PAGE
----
I’ve talked to people, seen movies and read blog posts where Americans describe God as hateful, sadistic, scary, unjust. The startling number of people in my generation turning away from God makes my heart incredibly heavy.

Uganda undoubtedly has it’s need for Jesus too. The poverty, lack education and prevalence of witchcraft has been the subject of many of my prayers. For many reasons, God has called me to live and do ministry in Uganda, but I don’t want to forget the undeniable need for a more accurate depiction of God in America. It’s hard to find someone in our country that hasn’t heard the name of Jesus, yet so many are lost, so many turn away because they have been hurt by members of the church, they have yet to see someone living out the Christian lifestyle in a meaningful way. Many think they can do life better on their own without God, or they just never even think about Him and His love for them.

In the introduction to her book Compelled By Love, missionary to Mozambique, Heidi Baker says, “You see, where I live, the poor know they are poor; they know they are sick and hurting; and so they come and give their lives to Jesus by the hundreds every week around the country. But in your nation, your poor do not know they are poor, and your sick do not know they are sick unless they are dying of a disease and no one can help them. They look confident, and they appear as if they are together. But maybe they are not. So your job is a lot harder than ours.” Here she’s saying that people in America don’t always see that they need a savior, they believe they can take care of themselves if they just work harder.

I commend those that have the courage to lovingly minister to the people right around them that do not know God – missionaries that work amongst their own people group, in the face of ridicule and rejection, because they have a burning passion to bring the loving Jesus to a scornful nation.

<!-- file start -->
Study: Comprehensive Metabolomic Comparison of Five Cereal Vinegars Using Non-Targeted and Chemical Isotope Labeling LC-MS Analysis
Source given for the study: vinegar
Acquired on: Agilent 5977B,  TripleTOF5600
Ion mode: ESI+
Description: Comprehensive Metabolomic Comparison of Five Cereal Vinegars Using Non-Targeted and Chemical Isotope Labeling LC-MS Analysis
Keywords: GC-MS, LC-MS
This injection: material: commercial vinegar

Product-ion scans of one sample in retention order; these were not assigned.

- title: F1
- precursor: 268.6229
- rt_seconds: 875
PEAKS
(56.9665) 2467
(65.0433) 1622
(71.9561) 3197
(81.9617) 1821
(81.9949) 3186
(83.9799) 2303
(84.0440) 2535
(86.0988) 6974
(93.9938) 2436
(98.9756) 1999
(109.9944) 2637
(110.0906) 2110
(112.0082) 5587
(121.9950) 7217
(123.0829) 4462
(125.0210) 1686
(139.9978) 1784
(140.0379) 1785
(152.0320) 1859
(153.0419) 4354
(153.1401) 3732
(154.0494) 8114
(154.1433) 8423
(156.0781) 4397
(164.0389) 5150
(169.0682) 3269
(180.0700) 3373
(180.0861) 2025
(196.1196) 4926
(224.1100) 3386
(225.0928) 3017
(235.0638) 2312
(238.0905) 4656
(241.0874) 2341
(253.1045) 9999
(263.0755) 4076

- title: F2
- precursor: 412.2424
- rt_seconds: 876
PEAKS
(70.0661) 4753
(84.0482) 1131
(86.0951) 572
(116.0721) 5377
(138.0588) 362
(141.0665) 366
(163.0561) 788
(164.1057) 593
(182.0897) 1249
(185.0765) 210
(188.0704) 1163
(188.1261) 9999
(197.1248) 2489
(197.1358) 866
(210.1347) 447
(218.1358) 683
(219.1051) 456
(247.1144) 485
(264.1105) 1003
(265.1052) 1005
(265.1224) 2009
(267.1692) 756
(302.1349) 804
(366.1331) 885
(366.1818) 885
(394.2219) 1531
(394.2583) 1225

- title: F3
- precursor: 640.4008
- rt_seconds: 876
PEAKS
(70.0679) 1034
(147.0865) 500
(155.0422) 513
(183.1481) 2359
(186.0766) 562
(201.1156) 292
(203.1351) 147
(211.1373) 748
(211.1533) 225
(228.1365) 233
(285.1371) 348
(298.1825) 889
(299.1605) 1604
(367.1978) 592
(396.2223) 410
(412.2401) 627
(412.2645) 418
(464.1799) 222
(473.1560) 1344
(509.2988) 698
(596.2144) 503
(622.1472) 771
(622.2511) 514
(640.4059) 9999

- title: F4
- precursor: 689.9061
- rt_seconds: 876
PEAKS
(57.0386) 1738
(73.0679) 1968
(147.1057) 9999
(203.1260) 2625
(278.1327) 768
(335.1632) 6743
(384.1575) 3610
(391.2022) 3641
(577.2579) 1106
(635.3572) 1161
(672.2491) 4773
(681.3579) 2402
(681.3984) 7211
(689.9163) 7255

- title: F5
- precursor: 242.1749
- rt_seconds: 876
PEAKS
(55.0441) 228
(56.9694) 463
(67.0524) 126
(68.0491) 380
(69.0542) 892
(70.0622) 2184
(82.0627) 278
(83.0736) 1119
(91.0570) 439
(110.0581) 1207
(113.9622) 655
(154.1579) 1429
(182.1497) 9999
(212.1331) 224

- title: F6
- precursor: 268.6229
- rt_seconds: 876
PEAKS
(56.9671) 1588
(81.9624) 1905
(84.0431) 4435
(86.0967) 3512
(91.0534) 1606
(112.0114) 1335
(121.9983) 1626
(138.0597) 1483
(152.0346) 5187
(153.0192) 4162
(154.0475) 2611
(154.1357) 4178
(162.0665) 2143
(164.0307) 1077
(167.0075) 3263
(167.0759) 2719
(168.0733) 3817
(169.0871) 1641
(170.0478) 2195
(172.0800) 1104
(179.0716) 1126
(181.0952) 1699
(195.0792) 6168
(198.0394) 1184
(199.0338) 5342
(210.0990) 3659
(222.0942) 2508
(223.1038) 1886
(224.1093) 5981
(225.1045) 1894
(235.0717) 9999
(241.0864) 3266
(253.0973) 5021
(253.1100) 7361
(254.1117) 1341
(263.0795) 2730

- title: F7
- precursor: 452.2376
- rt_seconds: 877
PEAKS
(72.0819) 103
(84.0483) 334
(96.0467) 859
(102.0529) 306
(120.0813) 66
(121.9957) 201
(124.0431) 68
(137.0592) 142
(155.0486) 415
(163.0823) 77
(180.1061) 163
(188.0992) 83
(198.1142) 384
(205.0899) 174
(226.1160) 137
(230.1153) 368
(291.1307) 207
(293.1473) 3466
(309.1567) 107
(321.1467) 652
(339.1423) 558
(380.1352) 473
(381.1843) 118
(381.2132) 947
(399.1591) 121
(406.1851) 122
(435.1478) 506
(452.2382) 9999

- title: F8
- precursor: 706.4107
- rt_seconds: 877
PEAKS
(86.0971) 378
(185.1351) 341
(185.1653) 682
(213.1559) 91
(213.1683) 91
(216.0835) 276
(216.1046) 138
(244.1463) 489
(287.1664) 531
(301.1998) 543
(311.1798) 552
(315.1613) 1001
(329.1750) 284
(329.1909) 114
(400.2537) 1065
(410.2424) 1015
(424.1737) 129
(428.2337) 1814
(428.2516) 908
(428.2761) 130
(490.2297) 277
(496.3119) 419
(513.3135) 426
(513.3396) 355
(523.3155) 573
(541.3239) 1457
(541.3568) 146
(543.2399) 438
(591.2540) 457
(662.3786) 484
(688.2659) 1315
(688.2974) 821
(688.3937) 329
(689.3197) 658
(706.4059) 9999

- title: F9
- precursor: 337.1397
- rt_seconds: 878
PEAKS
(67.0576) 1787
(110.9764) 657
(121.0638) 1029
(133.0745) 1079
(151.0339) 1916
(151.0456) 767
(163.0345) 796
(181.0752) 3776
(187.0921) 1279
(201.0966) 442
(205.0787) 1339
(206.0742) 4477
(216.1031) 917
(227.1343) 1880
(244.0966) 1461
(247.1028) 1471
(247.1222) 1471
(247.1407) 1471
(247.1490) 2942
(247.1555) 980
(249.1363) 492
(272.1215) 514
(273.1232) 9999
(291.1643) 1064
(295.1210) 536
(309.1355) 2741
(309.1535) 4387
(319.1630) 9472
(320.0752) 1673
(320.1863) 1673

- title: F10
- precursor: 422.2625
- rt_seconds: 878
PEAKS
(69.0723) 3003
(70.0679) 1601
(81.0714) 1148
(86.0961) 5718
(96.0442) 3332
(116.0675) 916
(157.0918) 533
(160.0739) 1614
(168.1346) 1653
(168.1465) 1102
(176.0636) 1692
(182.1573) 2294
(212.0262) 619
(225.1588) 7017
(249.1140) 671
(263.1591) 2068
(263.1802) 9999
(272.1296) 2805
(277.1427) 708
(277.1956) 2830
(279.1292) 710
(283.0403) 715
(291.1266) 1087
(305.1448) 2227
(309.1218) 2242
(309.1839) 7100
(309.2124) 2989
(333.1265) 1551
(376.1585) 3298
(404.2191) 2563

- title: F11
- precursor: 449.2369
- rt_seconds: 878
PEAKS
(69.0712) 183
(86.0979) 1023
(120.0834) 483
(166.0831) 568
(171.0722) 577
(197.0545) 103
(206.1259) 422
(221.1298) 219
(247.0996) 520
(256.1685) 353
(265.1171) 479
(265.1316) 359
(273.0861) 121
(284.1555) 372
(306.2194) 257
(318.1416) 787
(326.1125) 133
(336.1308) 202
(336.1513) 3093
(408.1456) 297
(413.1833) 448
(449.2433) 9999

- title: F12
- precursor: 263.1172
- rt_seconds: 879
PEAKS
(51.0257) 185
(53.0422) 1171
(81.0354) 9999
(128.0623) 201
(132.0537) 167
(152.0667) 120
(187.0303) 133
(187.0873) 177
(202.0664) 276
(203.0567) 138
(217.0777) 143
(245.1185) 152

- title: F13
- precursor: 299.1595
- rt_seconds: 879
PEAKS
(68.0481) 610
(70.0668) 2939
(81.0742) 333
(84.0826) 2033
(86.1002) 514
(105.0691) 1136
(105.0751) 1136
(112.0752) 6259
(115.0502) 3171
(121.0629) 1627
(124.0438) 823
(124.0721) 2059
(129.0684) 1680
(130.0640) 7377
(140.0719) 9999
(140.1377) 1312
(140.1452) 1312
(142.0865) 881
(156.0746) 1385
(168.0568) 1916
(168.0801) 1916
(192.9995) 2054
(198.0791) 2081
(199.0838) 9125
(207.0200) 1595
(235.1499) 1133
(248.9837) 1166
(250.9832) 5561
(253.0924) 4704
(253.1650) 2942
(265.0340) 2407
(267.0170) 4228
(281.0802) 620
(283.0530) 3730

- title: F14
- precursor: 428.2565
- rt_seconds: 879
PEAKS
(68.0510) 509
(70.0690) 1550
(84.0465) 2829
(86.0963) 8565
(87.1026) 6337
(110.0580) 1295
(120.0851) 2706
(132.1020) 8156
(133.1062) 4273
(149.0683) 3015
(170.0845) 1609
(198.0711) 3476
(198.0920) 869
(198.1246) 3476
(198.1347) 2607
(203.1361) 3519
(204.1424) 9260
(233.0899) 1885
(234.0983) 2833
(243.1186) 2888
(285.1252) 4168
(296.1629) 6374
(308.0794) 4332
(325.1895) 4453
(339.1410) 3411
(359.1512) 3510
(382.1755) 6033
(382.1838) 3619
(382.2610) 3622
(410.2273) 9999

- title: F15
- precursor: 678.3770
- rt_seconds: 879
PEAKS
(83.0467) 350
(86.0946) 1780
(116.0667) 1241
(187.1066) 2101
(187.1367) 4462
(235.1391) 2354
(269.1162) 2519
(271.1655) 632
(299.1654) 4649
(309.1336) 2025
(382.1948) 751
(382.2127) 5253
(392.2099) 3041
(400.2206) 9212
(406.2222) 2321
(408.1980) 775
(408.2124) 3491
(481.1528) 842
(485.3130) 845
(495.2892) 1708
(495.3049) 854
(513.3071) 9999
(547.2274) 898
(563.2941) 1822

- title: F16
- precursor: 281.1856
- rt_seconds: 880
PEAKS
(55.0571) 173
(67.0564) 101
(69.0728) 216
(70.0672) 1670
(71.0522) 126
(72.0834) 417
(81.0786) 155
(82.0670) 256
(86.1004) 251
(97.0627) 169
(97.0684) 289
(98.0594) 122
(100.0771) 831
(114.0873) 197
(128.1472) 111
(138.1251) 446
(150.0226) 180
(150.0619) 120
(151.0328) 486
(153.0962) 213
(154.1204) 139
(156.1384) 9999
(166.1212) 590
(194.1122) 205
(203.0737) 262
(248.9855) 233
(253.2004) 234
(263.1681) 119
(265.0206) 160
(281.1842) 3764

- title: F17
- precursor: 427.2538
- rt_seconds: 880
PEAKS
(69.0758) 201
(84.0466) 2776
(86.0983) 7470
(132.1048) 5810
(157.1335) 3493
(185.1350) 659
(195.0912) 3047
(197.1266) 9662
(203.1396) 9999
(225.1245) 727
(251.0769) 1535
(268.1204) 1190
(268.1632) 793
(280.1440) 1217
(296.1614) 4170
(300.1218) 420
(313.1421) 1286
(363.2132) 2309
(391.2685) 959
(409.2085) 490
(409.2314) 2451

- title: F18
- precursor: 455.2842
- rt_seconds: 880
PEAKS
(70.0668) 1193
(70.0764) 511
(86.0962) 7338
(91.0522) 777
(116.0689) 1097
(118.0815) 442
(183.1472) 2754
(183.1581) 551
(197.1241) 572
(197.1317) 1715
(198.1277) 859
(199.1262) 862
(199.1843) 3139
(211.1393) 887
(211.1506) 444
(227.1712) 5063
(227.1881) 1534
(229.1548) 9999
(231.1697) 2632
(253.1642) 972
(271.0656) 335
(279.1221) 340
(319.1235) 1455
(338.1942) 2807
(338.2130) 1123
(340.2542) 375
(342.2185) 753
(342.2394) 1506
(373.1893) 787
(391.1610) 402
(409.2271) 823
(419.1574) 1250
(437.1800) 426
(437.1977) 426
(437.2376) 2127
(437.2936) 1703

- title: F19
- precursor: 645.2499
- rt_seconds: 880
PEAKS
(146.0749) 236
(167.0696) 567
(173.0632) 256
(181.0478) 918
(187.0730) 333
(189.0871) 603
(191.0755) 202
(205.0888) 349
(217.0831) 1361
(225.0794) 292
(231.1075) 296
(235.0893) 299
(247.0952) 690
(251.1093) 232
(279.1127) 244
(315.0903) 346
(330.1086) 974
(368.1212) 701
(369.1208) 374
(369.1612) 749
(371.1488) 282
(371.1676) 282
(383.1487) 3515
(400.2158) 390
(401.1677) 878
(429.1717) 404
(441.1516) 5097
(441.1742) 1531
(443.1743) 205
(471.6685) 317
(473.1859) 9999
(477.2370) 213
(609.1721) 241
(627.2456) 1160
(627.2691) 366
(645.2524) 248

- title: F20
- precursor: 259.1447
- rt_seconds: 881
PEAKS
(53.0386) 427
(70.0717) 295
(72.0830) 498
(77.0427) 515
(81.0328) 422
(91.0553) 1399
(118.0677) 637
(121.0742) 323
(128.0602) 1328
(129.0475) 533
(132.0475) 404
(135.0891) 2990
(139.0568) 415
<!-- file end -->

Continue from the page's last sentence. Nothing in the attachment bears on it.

With such a vast array of religions and cultures represented, the growing acceptance of different sexualities, our extreme materialism and yearning for earthly pleasures and comforts, constant changing laws, argumentative people eager to call Christians intolerant for not changing their beliefs to agree with every lifestyle, and so much more, the missionaries and churches here certainly have their work cut out for them. America is a battlefield. As life choices that rebel against God’s will are becoming more accepted, Christians have to prepare themselves for more persecution. We all have to reflect on the truths we stand firmly on.

“Blessed are you when people insult you, persecute you and falsely say all kinds of evil against you because of me. Rejoice and be glad, because great is your reward in heaven, for in the same way they persecuted the prophets who were before you.”  – Matthew 5:11-12

I applaud every Pastor, every Sunday school teacher, those that go into the prisons to minister, the business person that shares the hope they’ve found in Christ with their co-workers, youth pastors, and all those finding creative ways to minister to people in their everyday life. In Uganda, I minister to people that see me as just some white girl talking about that Jesus guy, people that are longing for something or someone to save them, but here, you are the truly brave ones.

To all those on the mission field in America: do not lose heart, my friends. Never stop loving the people around you, whether or not their beliefs and life choices line up with yours. Love them to the very best of your ability. I acknowledge you as you bring the gospel to the nations, every nation, including the US. Remember, it’s not your job to change people. God is in the business of transforming hearts and changing lives. Be obedient, do your part, and then leave the results up to God. No matter what, your Father in Heaven is deeply pleased with you.

Not all Missionaries cross the ocean.

Some of you may bless me for going. I say, God bless the missionaries that stay.

“But thanks be to God, who always leads us as captives in Christ’s triumphal procession and uses us to spread the aroma of the knowledge of him everywhere.” – 2 Corinthians 2:14